Re: [PATCH v2 1/4] kprobes/powerpc: Do not disable External interruptsduring single step
From: Sebastian Andrzej Siewior
Date: Mon Jan 07 2013 - 07:03:37 EST
On 01/04/2013 05:42 AM, Benjamin Herrenschmidt wrote:
On Tue, 2012-12-11 at 11:18 +0530, Suzuki K. Poulose wrote:
On 12/03/2012 08:37 PM, Suzuki K. Poulose wrote:
From: Suzuki K. Poulose<suzuki@xxxxxxxxxx>
External/Decrement exceptions have lower priority than the Debug Exception.
So, we don't have to disable the External interrupts before a single step.
However, on BookE, Critical Input Exception(CE) has higher priority than a
Debug Exception. Hence we mask them.
I'm not sure about that one ...
From memory, 4xx has that interesting issue which is that if you have
single step enabled and an interrupt (of *any kind* occurs), the
processor *will* step into the first instruction of the interrupt
handler. (In fact, some silicons have a bug where it can even be the
*second* instruction of the handler, which can be problematic when the
first one is a branch).
This is why you may notice that whole business we have in the handling
of debug/crit interrupts where we try to figure out if that happened,
and return with DE off if it did.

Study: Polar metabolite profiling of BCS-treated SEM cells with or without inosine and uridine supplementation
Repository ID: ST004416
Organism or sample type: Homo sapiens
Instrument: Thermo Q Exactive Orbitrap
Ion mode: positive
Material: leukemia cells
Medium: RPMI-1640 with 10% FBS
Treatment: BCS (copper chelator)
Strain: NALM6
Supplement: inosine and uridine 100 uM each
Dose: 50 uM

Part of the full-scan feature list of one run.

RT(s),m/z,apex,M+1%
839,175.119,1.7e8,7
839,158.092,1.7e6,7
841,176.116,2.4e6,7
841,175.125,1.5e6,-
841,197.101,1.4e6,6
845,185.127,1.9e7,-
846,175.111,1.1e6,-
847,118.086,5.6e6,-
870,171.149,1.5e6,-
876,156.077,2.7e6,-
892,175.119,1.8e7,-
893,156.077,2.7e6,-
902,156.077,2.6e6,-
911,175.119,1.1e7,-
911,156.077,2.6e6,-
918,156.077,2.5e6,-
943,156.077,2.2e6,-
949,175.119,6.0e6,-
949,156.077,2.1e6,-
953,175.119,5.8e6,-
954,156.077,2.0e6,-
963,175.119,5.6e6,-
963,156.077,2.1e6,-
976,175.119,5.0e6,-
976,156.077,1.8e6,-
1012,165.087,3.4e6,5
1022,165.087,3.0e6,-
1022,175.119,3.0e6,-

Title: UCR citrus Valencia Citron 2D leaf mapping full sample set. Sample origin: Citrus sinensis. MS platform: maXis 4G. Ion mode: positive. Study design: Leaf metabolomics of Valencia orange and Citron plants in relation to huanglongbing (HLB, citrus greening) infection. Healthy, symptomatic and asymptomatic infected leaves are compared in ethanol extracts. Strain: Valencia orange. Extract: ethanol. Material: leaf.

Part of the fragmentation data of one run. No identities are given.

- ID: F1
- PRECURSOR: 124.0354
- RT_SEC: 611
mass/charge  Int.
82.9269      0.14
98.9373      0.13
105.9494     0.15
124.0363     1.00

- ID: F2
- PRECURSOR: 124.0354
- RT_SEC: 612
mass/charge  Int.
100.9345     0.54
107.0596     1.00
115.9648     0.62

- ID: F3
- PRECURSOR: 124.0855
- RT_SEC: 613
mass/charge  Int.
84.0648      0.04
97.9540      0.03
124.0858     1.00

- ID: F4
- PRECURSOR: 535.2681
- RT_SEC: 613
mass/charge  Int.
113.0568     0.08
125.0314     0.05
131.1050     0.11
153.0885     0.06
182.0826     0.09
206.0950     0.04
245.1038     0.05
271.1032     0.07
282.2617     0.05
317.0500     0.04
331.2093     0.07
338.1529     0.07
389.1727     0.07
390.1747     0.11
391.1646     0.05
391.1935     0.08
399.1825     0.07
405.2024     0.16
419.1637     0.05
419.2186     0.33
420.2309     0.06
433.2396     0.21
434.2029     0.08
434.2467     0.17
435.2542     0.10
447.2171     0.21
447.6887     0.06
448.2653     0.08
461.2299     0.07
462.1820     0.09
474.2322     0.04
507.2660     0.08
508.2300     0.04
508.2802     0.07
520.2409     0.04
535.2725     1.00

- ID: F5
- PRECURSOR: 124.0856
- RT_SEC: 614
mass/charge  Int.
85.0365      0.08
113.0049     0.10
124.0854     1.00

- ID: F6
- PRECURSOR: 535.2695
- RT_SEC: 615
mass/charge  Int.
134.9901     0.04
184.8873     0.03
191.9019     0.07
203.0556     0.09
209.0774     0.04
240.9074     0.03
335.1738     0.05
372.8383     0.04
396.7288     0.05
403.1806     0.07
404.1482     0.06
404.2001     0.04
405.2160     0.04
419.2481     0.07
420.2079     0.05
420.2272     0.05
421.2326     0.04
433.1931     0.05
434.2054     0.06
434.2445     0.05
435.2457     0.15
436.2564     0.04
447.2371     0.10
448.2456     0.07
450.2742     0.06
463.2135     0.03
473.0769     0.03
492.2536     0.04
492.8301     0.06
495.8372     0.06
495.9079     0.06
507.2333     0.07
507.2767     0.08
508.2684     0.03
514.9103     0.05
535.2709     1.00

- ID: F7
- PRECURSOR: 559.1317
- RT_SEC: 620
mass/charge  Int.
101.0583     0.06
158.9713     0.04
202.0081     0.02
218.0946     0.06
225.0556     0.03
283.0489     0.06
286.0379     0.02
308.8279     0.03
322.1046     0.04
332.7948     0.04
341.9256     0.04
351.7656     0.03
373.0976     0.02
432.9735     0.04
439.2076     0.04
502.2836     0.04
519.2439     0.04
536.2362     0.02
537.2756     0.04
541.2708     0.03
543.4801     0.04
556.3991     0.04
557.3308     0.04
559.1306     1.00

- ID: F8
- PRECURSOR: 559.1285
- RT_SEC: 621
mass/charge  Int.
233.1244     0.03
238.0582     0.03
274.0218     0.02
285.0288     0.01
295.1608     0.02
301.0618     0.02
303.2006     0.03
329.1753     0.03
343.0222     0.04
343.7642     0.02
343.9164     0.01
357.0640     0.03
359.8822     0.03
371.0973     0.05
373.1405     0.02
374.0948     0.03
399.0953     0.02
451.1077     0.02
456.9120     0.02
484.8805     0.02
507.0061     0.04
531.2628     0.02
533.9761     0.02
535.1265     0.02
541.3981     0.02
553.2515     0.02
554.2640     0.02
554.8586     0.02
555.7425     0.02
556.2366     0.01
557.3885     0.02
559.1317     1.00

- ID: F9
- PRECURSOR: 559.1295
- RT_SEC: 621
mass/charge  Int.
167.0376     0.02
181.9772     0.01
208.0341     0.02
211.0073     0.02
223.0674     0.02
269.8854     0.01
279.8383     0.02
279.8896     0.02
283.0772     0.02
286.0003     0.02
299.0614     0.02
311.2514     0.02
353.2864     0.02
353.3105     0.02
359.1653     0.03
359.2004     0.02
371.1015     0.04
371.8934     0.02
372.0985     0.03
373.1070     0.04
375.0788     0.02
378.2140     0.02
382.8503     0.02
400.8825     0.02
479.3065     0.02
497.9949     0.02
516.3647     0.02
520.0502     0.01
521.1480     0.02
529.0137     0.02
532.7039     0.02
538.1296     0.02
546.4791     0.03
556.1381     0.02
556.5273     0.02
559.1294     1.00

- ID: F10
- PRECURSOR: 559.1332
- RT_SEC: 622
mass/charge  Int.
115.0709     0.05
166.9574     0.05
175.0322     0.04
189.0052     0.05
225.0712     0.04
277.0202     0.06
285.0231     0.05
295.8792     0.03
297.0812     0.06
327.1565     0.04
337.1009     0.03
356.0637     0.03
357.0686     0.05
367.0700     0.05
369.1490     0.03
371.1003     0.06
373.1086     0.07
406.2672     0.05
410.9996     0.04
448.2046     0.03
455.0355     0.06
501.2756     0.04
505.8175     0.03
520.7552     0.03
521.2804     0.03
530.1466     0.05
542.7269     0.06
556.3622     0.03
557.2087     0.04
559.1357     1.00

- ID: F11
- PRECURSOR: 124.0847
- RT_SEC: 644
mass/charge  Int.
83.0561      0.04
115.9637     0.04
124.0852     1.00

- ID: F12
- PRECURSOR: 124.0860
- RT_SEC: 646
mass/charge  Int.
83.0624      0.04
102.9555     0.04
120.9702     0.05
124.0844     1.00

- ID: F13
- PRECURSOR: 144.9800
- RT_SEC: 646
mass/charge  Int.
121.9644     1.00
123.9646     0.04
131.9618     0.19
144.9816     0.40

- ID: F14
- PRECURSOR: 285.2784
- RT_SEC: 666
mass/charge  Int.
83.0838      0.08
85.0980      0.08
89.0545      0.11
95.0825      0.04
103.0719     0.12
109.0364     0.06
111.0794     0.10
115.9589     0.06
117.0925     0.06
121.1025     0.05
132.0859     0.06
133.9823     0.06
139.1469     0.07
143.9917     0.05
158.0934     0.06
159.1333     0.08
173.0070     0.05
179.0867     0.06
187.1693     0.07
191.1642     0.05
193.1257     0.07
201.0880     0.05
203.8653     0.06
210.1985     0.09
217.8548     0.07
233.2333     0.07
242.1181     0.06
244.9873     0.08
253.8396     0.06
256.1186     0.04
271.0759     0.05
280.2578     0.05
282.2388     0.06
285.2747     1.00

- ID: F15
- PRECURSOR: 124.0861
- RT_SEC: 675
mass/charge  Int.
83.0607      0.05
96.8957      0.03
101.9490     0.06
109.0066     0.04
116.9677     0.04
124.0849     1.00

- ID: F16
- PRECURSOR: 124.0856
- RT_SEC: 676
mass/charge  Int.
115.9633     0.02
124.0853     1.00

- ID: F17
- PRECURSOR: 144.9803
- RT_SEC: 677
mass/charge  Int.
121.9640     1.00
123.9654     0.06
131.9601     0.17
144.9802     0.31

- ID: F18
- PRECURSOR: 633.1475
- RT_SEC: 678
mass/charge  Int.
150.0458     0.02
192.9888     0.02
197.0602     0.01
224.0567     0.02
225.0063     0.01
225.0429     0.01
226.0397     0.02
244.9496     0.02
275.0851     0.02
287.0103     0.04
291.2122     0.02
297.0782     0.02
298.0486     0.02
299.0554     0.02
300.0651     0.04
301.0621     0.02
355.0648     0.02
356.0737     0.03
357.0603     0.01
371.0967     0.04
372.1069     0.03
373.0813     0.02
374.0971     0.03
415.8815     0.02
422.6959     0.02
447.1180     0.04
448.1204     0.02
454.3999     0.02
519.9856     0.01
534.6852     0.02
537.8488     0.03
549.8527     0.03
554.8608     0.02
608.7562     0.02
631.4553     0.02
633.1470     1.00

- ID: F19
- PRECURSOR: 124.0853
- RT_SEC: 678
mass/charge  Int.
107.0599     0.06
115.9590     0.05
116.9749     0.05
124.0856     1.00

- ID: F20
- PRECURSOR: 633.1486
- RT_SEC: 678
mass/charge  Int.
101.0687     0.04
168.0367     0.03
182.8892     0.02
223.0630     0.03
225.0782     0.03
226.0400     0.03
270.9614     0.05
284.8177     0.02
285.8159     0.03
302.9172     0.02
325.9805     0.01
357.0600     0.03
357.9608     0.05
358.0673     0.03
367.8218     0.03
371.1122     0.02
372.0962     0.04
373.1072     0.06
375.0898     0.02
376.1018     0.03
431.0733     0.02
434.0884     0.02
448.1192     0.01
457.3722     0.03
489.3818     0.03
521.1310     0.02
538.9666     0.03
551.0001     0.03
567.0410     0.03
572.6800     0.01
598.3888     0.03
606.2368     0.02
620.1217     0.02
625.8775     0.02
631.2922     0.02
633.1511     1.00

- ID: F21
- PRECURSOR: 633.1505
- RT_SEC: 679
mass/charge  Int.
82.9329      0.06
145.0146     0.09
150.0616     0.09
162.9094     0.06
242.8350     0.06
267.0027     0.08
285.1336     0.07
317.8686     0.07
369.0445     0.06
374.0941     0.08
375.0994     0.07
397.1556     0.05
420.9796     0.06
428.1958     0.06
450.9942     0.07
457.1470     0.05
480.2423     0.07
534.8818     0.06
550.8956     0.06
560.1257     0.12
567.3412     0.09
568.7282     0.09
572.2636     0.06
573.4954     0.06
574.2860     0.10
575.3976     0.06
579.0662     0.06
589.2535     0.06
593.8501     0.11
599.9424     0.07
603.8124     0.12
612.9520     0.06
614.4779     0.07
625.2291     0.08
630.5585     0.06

Now, the above mentioned workaround means we might not need to disable
However, in any case, I don't see what your patch fixes or improves, nor
do I understand what you mean by "it is possible we'd get the single
step reported for CE". Please explain in more details and describe the
This change is probably my fault to some degree so let me explain. I've
been looking over the patch in first place and noticed that Suzuki
disables EE while enabling single stepping. After looking into the
manual I did not find a reason why this is done.
_If_ an external interrupt is pending and we enable EE and DE at the
same time (via rfi) then we should never land in the external interrupt
handler but always in the debug exception handler (and EE is disabled on
all interrupts by the CPU). So why disable EE here?
_If_ the instruction in problem state triggers an DTLB exception then
we land in the TLB exception handler with DE bit set in MSR. I would say
that this isn't uncommon (same goes probably for the syscall
opcode). After executing the first in instruction in kernel the CPU
should disable the DE (and CE) bit in the MSR and invoke the critical
exception handler. The critical debug exception handler seems to handle
this case. So disable DE, let the previous handler continue and exit to
problem state with DE enabled. From the uprobe point of view, we won't
stop over kernel code but only know once a problem state instruction is
Based on this I did not see a reason why we should disable EE (or CE)
upfront. And for CE, it should be harmless if the code notices that we
debug problem state and continue the non-critical exception with
Now, if you come along with some CPU erratas on the 4xx CPUs where we
have to disable CE/EE because the CPU doesn't do what is expected then
I think that this should be explained in the comment :)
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